Chlamydia guide

Definition

What is Chlamydia?

Chlamydia is the most commonly reported bacterial sexually transmitted disease — and it's on the rise, especially among young women. Health officials believe that some 4 million people are infected with the bacteria.*

Chlamydia is caused by a bacteria, Chlamydia trachomatis, that can be passed from person to person during unprotected vaginal, anal and oral sex … even if the tongue, penis or sex toy doesn't fully penetrate the anus or vagina. The bacteria attacks the mucous membranes it comes in contact with, including inside the penis, vagina, anus and throat. It's also possible for an infected mother to transmit chlamydia to her baby in vaginal childbirth, potentially causing serious infection.

The good news is that chlamydia is easily treated and curable with antibiotics. Left untreated, however, chlamydia can lead to serious health problems down the road, including infertility, and increase your risk of getting other STDs, like HIV. Data from The Centers for Disease Control and Prevention (CDC) suggest that 10-15% of untreated chlamydia cases result in Pelvic inflammatory Disease (PID), which can lead to infertility. Some 750,000 PID cases are diagnosed each year in the United States … not to mention, medical costs of chlamydia, including diagnosis and treatment of associated infertility, are more than $701 million annually.

Chlamydia spreads easily … if you have it, your sexual partner probably does, too. You should both get tested and treated at the same time so that you don't re-infect one another or anyone else.

Reference

Risk

How do people get infected with chlamydia?

Anyone can get chlamydia, usually through unprotected vaginal, anal or oral sex. The most common risk factors are:

  • A history of chlamydia
  • A history of unprotected sex (vagina, anal or oral)
  • A new sexual partner
  • Multiple sexual partners
  • A history of substance abuse

Due to reporting disparities and a number of other variables, there is a higher prevalence of chlamydia among sexually active females, teenagers, young adults and African-Americans … for example, women are more likely to get screened, and some ethnic and racial minority groups are more likely to use public clinics that report STD cases. As well, awareness of STDs and how to prevent them, and access to regular healthcare are inconsistent among populations that are disadvantaged by poverty and other social determinants … these groups may therefore be more likely to engage in risky sexual activity.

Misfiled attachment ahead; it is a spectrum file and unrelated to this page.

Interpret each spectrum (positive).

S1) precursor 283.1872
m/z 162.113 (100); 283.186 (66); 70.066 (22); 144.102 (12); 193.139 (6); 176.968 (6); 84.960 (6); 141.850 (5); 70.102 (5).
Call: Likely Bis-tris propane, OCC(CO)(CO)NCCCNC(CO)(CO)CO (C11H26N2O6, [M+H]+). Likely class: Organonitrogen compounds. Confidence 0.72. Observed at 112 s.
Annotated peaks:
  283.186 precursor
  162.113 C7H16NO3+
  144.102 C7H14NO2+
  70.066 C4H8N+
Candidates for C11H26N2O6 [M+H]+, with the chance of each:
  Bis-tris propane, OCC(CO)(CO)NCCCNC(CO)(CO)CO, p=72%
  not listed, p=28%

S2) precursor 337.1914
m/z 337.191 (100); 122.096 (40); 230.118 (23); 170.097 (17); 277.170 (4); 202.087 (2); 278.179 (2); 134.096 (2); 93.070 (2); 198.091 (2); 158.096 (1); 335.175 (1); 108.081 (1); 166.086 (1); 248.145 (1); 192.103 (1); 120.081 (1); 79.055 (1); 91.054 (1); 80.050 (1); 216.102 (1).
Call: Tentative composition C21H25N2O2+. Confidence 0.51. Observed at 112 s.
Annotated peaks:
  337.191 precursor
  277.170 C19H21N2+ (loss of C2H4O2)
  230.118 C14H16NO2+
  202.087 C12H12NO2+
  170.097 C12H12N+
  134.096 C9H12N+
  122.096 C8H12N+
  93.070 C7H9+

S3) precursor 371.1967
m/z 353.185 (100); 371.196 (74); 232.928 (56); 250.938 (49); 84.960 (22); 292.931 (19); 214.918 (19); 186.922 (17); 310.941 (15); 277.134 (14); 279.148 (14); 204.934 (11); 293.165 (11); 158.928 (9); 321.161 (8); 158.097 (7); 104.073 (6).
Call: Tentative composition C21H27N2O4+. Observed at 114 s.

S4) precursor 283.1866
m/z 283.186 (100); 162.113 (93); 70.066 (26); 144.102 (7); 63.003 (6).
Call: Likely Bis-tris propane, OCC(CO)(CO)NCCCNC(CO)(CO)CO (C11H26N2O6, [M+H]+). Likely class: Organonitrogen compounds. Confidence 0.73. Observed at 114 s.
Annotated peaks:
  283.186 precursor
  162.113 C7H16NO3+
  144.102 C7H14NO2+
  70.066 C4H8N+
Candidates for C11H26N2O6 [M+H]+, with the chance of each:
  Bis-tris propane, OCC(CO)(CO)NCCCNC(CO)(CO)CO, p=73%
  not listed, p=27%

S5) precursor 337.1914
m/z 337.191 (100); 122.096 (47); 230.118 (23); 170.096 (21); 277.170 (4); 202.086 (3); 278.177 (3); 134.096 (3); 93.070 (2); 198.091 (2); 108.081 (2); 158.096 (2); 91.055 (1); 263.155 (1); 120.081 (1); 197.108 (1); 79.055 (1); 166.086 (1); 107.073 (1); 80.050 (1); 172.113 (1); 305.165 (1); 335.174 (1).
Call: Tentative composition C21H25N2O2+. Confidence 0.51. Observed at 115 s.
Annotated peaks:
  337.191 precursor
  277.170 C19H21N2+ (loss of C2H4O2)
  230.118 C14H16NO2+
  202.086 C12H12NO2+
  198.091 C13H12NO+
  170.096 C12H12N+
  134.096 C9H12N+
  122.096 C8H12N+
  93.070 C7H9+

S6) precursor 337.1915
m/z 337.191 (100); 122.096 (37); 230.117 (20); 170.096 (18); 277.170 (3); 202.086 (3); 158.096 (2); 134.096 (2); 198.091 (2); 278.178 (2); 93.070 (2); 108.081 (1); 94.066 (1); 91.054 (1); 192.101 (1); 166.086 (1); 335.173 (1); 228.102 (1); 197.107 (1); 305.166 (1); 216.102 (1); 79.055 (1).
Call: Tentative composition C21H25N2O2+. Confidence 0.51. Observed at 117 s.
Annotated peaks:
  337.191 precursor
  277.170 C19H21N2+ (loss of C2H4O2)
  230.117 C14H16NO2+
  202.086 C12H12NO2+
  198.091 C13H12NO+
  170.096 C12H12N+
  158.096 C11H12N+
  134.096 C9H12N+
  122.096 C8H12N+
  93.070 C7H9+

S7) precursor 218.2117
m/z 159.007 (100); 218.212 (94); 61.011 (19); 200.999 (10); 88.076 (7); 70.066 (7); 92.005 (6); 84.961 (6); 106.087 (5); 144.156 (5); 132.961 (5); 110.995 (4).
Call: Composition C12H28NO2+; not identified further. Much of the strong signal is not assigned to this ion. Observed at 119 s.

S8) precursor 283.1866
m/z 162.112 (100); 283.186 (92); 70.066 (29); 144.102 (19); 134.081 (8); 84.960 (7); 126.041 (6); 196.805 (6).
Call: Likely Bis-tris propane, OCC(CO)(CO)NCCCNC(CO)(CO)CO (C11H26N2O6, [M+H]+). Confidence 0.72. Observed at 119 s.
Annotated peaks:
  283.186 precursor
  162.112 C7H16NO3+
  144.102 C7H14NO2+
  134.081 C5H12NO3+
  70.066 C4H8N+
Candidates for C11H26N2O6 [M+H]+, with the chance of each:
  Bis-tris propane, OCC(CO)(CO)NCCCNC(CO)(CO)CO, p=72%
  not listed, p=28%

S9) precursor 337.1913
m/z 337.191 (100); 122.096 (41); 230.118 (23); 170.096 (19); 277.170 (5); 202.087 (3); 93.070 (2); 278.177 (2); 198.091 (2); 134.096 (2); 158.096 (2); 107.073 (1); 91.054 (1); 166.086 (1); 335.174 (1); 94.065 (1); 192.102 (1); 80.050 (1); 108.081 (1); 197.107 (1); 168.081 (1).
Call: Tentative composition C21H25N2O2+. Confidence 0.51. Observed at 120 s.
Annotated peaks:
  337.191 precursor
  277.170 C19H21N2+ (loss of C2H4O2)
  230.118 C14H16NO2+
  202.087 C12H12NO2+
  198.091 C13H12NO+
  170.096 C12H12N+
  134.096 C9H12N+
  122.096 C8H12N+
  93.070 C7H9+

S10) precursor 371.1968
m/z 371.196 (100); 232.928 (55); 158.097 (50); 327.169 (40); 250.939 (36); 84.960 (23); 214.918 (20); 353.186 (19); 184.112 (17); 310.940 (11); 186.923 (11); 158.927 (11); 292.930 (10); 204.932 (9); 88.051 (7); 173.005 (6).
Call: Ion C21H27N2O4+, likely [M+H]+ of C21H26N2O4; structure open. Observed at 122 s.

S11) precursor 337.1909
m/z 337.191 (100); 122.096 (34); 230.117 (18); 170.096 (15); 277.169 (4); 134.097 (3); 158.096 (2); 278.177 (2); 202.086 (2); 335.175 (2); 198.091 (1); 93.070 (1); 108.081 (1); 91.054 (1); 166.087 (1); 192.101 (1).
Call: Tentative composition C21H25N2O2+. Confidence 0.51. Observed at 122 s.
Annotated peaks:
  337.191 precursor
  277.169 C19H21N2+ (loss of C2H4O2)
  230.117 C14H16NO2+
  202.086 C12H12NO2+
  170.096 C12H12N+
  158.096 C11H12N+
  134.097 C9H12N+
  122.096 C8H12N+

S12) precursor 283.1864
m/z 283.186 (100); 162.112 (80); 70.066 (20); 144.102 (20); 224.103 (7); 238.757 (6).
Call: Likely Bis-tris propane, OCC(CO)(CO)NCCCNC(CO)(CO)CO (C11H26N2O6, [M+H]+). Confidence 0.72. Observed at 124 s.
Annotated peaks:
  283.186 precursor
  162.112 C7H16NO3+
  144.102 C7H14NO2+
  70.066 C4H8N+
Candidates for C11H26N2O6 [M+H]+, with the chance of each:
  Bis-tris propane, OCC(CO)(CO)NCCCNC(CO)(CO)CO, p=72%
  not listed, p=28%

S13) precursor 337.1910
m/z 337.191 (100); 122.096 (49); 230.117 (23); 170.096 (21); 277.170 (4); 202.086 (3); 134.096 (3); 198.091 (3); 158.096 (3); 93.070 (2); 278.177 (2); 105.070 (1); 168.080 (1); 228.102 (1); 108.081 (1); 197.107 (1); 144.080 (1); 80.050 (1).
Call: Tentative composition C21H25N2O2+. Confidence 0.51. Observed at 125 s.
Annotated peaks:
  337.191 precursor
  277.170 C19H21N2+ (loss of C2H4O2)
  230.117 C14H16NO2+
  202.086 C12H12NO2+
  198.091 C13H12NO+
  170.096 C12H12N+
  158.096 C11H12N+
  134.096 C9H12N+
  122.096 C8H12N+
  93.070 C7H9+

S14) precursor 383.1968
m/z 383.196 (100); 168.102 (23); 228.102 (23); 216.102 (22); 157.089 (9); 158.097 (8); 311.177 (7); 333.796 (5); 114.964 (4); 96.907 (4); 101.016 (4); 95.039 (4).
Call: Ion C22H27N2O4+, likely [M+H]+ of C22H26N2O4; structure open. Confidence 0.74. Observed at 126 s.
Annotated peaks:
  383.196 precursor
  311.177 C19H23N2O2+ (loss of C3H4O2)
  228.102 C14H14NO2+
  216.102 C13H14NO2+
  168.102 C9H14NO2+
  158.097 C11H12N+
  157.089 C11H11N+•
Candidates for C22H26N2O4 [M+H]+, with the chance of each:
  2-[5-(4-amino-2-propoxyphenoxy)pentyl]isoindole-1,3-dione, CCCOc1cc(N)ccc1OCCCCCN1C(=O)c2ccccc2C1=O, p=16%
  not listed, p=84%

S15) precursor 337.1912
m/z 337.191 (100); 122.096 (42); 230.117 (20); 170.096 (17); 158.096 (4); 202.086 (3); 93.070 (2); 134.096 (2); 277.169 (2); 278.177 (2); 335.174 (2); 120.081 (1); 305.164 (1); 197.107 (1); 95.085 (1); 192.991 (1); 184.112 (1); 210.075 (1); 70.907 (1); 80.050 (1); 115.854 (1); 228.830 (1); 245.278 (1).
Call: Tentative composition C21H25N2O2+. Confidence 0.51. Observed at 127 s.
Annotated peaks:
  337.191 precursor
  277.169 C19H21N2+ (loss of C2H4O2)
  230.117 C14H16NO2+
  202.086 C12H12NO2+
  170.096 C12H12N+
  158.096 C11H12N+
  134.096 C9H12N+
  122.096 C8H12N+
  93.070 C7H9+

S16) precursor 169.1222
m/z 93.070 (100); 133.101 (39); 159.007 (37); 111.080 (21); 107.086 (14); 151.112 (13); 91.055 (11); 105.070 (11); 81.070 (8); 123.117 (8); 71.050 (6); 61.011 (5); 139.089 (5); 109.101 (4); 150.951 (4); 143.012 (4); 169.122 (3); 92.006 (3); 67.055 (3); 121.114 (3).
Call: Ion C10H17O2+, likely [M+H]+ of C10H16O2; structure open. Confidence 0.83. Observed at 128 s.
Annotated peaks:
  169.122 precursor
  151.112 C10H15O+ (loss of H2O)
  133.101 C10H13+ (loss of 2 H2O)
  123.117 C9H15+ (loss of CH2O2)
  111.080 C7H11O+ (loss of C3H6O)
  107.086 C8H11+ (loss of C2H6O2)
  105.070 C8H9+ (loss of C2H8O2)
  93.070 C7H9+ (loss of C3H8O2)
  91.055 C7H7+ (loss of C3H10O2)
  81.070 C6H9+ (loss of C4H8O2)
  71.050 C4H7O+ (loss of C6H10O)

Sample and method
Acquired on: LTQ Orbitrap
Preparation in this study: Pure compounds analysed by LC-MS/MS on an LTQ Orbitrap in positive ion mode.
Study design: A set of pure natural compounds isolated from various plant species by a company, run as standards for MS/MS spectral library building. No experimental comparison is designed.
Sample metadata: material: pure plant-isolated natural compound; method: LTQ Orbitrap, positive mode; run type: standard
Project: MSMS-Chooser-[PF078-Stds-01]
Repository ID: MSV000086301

How is chlamydia spread?

Chlamydia is only transmitted sexually, or through birth. You cannot get chlamydia from toilet seats, towels, shaking hands, deep kissing, sharing a glass of water, or the like.

Is it possible to get chlamydia again?

Even if you've been treated for chlamydia, you're not immune … you can be re-infected. That's why sexual partners should be treated at the same time so that an untreated partner still carrying the bacteria doesn't re-infect the treated partner.

Want to learn more?

Symptoms

Chlamydia signs and symptoms

Most of the time, chlamydia is silent … you can have the infection and not know it. That's why getting tested is so important. If you do show symptoms, they'll typically occur within 7 to 14 days after sexual contact.

Chlamydia symptoms in women

Common
  • No symptoms
  • Vaginal discharge
  • Burning or painful urination
  • Bleeding after sex or between periods
Uncommon
  • Pelvic pain
  • Lower back pain
  • Nausea or fever
  • Pain during sex
  • Sore throat
  • Rash
  • Rectal discharge, pain or bleeding

Chlamydia symptoms in men

Common
  • No symptoms
  • Discharge from penis
  • Burning or painful urination
Uncommon
  • Burning, discomfort or itching around the opening of the penis
  • Testicular pain or swelling
  • Sore throat
  • Rash
  • Rectal discharge, pain or bleeding

Throat or rectal symptoms

Both men and women who have anal sex and get rectal infections may experience chlamydia symptoms … including rectal discharge, pain or bleeding, or swelling of the rectum. Even women who only have vaginal sex can get rectal chlamydia by spreading the infection from their genitals when wiping.

Symptoms of oral chlamydia — generally passed from person to person through oral sex — including a sore throat and throat infection. A sore throat could simply mean strep throat or a virus … but, if you've have had oral sex recently, it could mean oral chlamydia or, more commonly, gonorrhea in the throat. If you have these symptoms and test negative for strep, it's a good idea to consult your regular doctor for a throat examination and a thorough swab test which cannot be done at a standard testing facility.

Complications

Chlamydia complications

What if chlamydia is untreated?

Left undiagnosed and untreated, chlamydia can cause reproductive problems and other health complications. That's why getting tested is so important.

Untreated chlamydia in women

According to the Centers for Disease Control and Prevention (CDC), 10-15% of women with untreated chlamydia get Pelvic Inflammatory Disease (PID). PID is an infection that attacks the uterus and fallopian tubes, leading to the possibility of infertility or life-threatening ectopic pregnancies.

In rare cases, untreated chlamydia can also lead to chronic pelvic pain or cystitis (inflammation of the urinary bladder).